Oil is like that. As it gets harder to get (see #2), the money to go drilling is coming from banks and investors. As banking regulations changed in the late 90s, the way investment bankers like Morgan Stanley and Goldman Sachs made their money had to change. By the early 2000s they were doing two things–investing in oil exploration companies and investing in oil futures. They did this because they wanted to get more out of it than they put into it.

Continuing with the grocery store analogy–those banks gave money to certain companies to go out and buy up as many candy bars as possible. They then bet that the price of candy would go up. And they kept all the candy bars so that it would appear that there was no candy left. And then they said “hey! We have candy. But now it costs two dollars a bar instead of a quarter.” And so they made money in two ways. They make money selling the candy to people at a higher price and they made money off their side bet when they bet that candy would go up.

Meanwhile the politicians are proposing either that we start making cookies (both Republicans and Democrats), open a new candy factory (the Republicans) or eat a lot less candy (the Democrats). Currently no one is going to the banks and telling them to stop buying all the candy bars directly from the factory, stop hording all the candy bars or stop selling the candy bars to everyone at such a stupidly high price. Pissing off the little guy by taking away his candy doesn’t cost you that many campaign contributions.

Here’s where I side with the Republicans, and here’s why. By suggesting we eat less candy the Democrats are expecting that reduction in demand to cause the price to go down. And theoretically it would, but it would also not introduce any competition into the marketplace. So the guys who owned all the candy would still own all the candy and still be buddies with the dudes at the factory who sell them all the candy first.

But the Republican line about opening a new candy factory….that would also theoretically cause the price to drop by increasing the supply. BUT–a new candy factory means that the guys at the other candy factory have some competition.

Me, I like a healthy bit of competition in the economy. Plus I also hate to be told that I can’t have something. If I decide to eat less candy–something I’ve been doing for years–good for me. But tell me I can’t have candy and you’ve got a fight on your hands. It’s all about control. The Republican plan gives the consumer a slight edge in the control game.

What Happens To The Oil

This is the bit no one seems to be talking about. We’re all so worried about getting it, we don’t talk about what we do when we have it. If you got one bag of chocolate chips at the grocery store for a dollar and then turned it into a batch of chocolate chip cookies, that wouldn’t be too much of a hassle. You could sell those cookies at a bake sale for a dime a piece and still make money. But if you had to turn those chocolate chips into ten different cookie recipes, all with slightly different ingredients, then you’d have a problem. It’d be a big hassle, take a lot more of your time and cost a lot more because you had to get so many extras. After all, some people want coconut, some want walnuts and some like raisins. It’s a pain and so you’d charge more at that bake sale. You’d charge even more if you had to make all of the cookies in one kitchen and didn’t have friends helping you out.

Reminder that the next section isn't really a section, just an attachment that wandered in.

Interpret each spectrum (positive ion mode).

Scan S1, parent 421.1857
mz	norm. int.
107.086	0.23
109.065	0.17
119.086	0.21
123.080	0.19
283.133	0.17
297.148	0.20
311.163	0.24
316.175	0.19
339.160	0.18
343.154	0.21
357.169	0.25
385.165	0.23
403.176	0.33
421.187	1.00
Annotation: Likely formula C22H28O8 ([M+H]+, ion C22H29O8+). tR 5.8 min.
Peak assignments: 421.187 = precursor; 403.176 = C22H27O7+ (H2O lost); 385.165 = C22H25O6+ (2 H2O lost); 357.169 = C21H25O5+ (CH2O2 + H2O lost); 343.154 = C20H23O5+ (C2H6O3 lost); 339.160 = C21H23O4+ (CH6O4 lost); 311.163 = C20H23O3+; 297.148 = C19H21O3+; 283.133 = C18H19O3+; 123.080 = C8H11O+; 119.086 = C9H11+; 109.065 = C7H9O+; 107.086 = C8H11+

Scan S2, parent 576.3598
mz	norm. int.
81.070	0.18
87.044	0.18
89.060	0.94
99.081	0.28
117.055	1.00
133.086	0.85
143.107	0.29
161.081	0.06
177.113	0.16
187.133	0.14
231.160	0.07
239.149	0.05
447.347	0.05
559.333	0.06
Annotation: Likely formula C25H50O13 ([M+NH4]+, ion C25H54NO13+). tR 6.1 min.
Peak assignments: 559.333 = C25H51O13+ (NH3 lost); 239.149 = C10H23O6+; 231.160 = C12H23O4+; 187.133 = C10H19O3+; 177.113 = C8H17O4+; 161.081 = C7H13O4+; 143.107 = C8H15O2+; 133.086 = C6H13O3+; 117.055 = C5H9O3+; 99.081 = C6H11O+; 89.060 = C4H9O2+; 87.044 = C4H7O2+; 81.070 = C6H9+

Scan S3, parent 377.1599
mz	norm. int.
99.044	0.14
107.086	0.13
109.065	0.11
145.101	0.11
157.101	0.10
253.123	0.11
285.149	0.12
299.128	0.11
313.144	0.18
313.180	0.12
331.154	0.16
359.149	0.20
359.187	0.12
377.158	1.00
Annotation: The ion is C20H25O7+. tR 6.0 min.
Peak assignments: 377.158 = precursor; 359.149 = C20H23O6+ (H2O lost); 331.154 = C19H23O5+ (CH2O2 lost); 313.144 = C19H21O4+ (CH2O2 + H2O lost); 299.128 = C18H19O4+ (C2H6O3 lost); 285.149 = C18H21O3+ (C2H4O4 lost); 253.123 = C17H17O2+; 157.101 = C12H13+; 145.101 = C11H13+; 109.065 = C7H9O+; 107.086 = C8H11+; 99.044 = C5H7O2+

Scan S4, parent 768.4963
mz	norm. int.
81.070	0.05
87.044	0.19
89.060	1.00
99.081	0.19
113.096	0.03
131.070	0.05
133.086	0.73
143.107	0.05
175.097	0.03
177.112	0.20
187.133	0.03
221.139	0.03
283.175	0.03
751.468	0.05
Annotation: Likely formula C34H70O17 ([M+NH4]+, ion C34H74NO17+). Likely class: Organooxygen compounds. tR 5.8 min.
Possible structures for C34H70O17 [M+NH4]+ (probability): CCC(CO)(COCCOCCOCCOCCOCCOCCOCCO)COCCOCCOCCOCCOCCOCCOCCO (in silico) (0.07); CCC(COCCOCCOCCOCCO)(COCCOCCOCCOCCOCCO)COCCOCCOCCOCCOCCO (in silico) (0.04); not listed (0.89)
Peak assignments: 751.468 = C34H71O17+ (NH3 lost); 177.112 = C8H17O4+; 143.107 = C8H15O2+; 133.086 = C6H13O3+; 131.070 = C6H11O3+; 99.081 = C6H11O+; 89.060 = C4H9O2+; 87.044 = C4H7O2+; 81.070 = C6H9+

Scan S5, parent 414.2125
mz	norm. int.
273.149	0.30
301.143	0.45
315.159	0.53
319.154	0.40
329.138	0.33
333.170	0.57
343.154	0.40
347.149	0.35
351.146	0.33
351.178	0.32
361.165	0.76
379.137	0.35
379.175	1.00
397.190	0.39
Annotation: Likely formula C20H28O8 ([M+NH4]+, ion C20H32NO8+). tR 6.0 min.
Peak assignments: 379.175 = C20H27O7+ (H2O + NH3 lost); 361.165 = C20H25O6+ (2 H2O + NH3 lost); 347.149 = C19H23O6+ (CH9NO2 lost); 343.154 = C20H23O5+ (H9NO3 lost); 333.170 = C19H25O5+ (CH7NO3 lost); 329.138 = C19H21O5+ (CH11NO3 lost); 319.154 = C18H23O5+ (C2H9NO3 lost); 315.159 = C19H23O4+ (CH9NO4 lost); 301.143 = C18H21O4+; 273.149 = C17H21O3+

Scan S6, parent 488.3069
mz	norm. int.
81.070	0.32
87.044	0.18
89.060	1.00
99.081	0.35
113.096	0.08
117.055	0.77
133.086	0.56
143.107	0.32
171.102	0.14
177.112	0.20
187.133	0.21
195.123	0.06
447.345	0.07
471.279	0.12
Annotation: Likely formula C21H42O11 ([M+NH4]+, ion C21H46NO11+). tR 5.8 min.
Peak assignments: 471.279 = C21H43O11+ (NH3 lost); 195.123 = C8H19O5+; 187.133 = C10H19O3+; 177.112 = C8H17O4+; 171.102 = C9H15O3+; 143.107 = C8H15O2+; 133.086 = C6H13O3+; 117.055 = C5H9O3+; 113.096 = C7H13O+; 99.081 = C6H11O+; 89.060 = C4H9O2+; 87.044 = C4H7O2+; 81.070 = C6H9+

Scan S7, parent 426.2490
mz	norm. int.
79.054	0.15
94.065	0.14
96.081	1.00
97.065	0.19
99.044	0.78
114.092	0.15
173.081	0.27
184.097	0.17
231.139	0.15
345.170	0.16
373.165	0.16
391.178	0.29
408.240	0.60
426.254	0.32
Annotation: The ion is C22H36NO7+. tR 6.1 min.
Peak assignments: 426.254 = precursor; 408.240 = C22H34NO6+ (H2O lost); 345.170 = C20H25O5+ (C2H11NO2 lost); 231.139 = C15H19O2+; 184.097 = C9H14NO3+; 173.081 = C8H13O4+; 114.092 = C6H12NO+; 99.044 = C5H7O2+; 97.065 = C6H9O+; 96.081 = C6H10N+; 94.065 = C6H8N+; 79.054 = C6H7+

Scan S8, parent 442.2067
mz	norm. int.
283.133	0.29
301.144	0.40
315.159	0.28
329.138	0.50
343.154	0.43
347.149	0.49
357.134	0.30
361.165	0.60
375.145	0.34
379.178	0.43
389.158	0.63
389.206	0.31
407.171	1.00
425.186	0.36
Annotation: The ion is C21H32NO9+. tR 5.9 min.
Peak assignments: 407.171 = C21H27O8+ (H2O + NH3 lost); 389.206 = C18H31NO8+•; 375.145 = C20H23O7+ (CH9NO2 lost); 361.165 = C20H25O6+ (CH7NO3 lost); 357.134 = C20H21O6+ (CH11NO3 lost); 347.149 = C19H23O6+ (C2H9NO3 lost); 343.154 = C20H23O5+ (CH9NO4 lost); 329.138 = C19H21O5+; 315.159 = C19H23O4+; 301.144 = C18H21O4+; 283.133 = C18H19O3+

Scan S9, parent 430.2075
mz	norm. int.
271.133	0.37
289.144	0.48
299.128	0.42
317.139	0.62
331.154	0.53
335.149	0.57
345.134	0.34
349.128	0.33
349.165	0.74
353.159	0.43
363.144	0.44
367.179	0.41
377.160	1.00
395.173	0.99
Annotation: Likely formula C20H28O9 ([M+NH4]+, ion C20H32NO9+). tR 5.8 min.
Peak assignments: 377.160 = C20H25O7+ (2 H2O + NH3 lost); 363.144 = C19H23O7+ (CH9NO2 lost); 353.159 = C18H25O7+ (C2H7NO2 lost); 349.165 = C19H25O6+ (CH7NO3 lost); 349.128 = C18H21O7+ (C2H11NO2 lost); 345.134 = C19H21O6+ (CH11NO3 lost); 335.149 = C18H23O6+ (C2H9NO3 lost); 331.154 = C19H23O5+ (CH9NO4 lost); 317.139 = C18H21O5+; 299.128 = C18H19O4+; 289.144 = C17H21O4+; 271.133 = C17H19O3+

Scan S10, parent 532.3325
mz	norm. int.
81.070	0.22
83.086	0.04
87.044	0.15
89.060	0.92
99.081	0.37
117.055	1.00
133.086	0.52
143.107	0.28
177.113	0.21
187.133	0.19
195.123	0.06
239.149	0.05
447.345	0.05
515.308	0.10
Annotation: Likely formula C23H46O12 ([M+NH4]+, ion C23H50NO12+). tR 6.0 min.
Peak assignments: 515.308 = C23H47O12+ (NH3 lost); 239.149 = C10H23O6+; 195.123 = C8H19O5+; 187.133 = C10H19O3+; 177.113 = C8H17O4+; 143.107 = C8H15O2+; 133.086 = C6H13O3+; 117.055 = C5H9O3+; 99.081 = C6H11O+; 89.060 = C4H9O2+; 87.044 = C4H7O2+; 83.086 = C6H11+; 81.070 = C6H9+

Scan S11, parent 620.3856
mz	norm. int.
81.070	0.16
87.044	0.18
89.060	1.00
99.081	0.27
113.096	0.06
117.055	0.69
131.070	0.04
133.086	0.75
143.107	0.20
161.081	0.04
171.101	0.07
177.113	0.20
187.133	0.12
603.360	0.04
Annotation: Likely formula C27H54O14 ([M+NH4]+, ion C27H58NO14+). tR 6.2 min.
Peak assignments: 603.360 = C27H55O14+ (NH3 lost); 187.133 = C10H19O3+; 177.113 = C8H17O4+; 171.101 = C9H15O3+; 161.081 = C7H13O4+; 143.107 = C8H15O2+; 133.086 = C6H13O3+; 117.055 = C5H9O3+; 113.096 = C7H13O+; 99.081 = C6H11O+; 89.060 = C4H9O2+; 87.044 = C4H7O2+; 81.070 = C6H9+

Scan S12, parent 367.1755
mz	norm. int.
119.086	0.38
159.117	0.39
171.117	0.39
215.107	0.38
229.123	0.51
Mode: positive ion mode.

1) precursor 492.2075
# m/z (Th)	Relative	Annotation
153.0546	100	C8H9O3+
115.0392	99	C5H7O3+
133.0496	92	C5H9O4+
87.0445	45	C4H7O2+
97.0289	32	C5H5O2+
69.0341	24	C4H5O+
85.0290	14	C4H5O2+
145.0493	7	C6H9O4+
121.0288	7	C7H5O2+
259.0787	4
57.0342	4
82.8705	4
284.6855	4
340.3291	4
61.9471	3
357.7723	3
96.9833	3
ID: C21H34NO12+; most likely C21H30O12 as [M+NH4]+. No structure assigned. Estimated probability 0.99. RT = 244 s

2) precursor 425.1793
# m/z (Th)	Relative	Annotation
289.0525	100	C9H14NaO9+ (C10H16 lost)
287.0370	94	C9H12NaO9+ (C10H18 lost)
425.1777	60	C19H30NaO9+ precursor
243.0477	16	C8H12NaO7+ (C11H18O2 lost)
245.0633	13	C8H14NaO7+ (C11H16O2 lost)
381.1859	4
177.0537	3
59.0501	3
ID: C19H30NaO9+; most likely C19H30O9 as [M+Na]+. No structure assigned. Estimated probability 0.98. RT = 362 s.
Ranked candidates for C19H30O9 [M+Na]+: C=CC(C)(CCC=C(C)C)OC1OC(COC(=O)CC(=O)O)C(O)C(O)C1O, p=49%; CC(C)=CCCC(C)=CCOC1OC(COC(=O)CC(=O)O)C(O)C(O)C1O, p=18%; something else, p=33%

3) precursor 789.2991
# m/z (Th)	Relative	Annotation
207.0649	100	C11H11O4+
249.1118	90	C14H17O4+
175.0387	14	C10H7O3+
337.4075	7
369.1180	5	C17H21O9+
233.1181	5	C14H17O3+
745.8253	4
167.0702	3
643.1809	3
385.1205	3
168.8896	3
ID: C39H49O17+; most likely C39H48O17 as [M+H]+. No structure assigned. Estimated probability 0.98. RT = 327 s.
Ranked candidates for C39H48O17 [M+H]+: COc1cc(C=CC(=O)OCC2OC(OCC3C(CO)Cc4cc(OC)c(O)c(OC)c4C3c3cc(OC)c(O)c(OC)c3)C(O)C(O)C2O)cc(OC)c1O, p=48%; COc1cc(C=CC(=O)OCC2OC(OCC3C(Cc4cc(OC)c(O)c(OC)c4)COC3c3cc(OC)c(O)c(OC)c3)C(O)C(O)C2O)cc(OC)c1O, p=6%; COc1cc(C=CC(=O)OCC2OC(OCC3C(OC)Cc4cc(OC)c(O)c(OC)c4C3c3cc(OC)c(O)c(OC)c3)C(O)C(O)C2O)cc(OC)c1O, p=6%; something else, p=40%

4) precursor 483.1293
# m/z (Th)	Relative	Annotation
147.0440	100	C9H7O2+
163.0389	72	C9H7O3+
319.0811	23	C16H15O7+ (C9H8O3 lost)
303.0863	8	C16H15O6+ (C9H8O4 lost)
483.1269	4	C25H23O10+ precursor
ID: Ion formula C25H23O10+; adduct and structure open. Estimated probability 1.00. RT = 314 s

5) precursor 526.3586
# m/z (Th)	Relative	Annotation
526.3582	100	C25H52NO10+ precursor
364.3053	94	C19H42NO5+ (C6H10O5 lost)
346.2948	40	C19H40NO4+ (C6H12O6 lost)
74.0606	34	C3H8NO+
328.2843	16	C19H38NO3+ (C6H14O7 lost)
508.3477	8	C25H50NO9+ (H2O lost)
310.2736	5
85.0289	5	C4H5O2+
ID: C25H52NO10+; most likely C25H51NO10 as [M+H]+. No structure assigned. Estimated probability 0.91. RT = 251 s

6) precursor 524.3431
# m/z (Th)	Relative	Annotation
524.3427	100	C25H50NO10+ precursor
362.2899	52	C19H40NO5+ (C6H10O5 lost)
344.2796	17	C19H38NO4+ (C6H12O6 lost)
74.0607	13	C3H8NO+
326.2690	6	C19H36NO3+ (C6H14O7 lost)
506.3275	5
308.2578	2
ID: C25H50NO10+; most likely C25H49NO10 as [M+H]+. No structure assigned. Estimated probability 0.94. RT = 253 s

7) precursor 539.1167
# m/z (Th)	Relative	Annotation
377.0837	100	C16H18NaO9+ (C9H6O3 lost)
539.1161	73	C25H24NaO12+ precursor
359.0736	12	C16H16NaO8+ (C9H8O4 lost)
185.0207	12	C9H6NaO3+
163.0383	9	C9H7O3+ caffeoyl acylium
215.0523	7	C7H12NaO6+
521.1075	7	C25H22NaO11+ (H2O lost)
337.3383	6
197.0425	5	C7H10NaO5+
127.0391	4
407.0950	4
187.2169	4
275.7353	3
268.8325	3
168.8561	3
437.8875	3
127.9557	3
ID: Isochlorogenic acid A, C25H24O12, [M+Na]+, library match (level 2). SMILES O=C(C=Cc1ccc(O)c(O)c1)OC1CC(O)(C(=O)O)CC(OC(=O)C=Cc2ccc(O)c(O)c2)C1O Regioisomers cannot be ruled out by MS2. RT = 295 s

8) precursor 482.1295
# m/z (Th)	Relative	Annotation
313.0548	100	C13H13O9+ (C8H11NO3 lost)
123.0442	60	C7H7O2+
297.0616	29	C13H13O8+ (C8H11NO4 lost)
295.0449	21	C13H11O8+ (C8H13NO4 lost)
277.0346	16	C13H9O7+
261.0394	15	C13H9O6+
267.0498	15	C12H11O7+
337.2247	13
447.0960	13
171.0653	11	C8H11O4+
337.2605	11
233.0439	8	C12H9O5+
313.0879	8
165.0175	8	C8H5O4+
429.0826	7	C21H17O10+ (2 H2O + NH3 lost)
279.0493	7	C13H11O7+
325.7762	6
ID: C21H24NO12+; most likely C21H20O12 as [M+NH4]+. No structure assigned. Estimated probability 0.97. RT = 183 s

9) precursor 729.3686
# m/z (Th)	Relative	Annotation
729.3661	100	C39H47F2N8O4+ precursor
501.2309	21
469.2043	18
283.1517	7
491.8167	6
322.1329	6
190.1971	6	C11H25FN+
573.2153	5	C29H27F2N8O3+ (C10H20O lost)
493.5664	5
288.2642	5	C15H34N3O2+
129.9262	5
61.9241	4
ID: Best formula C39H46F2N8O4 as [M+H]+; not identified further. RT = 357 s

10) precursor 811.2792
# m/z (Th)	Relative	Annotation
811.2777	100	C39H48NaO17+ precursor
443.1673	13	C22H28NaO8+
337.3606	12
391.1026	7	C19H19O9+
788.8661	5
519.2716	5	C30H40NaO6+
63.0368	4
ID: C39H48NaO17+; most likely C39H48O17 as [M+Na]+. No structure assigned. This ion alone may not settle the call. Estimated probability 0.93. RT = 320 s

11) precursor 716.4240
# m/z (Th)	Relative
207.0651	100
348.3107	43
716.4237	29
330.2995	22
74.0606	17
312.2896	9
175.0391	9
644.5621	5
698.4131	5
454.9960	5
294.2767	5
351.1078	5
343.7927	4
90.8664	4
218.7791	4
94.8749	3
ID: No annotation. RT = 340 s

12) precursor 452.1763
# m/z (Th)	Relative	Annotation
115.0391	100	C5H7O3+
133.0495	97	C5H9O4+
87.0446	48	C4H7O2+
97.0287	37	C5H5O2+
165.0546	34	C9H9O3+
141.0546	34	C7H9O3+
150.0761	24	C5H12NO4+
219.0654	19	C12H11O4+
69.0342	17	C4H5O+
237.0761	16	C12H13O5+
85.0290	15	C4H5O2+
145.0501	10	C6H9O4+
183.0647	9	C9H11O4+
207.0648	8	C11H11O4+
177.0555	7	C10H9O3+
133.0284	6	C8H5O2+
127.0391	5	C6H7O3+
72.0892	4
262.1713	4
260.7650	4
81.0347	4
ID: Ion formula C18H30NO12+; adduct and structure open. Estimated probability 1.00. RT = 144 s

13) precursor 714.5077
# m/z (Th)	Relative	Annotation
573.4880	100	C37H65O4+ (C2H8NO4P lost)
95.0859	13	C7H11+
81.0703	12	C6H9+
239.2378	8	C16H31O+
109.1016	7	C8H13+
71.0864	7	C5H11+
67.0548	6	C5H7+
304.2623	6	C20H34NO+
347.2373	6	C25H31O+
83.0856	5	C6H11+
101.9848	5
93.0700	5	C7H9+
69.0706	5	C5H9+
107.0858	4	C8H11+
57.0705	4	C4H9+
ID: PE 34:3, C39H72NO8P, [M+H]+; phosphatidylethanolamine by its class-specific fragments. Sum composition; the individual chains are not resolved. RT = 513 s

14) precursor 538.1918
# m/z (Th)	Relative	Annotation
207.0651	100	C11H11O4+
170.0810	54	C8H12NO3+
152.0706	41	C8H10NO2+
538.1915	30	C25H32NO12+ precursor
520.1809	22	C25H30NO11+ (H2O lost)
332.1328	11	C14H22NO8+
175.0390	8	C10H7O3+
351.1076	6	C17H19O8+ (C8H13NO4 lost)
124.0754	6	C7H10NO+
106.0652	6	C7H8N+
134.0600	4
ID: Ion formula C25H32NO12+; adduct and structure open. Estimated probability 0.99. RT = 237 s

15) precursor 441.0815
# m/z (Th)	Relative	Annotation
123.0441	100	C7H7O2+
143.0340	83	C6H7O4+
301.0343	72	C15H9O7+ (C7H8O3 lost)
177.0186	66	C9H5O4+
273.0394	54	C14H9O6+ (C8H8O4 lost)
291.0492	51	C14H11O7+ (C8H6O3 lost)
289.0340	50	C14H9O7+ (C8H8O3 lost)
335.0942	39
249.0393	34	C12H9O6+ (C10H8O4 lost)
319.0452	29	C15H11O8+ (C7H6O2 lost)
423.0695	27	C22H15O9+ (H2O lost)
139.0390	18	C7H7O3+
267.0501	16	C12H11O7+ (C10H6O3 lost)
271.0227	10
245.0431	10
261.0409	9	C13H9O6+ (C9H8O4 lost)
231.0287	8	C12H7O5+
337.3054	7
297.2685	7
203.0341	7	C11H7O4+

That’s what’s happening with oil. For nearly every one of the fifty states there’s a different “recipe” for gasoline. With so few refineries to make the batches of oil, it takes longer and is a more costly process as the dishes need to be rewashed, etc. (Keeping with the whole cooking analogy.)

In all the talk about drilling, I don’t here much talk about standardising fuels across state lines or opening new refineries. That’d help, too.

Now I’ve gone on way too long, I’m sure. But hopefully this makes more sense than just my saying “I’m an open drilling, standardising, free marketer in the oil debate.”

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Knowing how I feel about The Wire and Deadwood, do any of you who have seen The Shield recommend that I get into it? It keeps making people’s top lists.

Speaking of Top Lists, there is no way on earth that Lost and Sex In The Cityare better TV shows than The Wire.

The fact that Survivor is also ranked ahead of, well, basically anything I watch is completely stupid.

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I just got done skimming EW’s list of the best 100 books of the last 25 years. I’ll admit that I haven’t read all 100 of the books they’ve got on there, but I do have some thoughts on a few of them.

96. The Da Vinci Code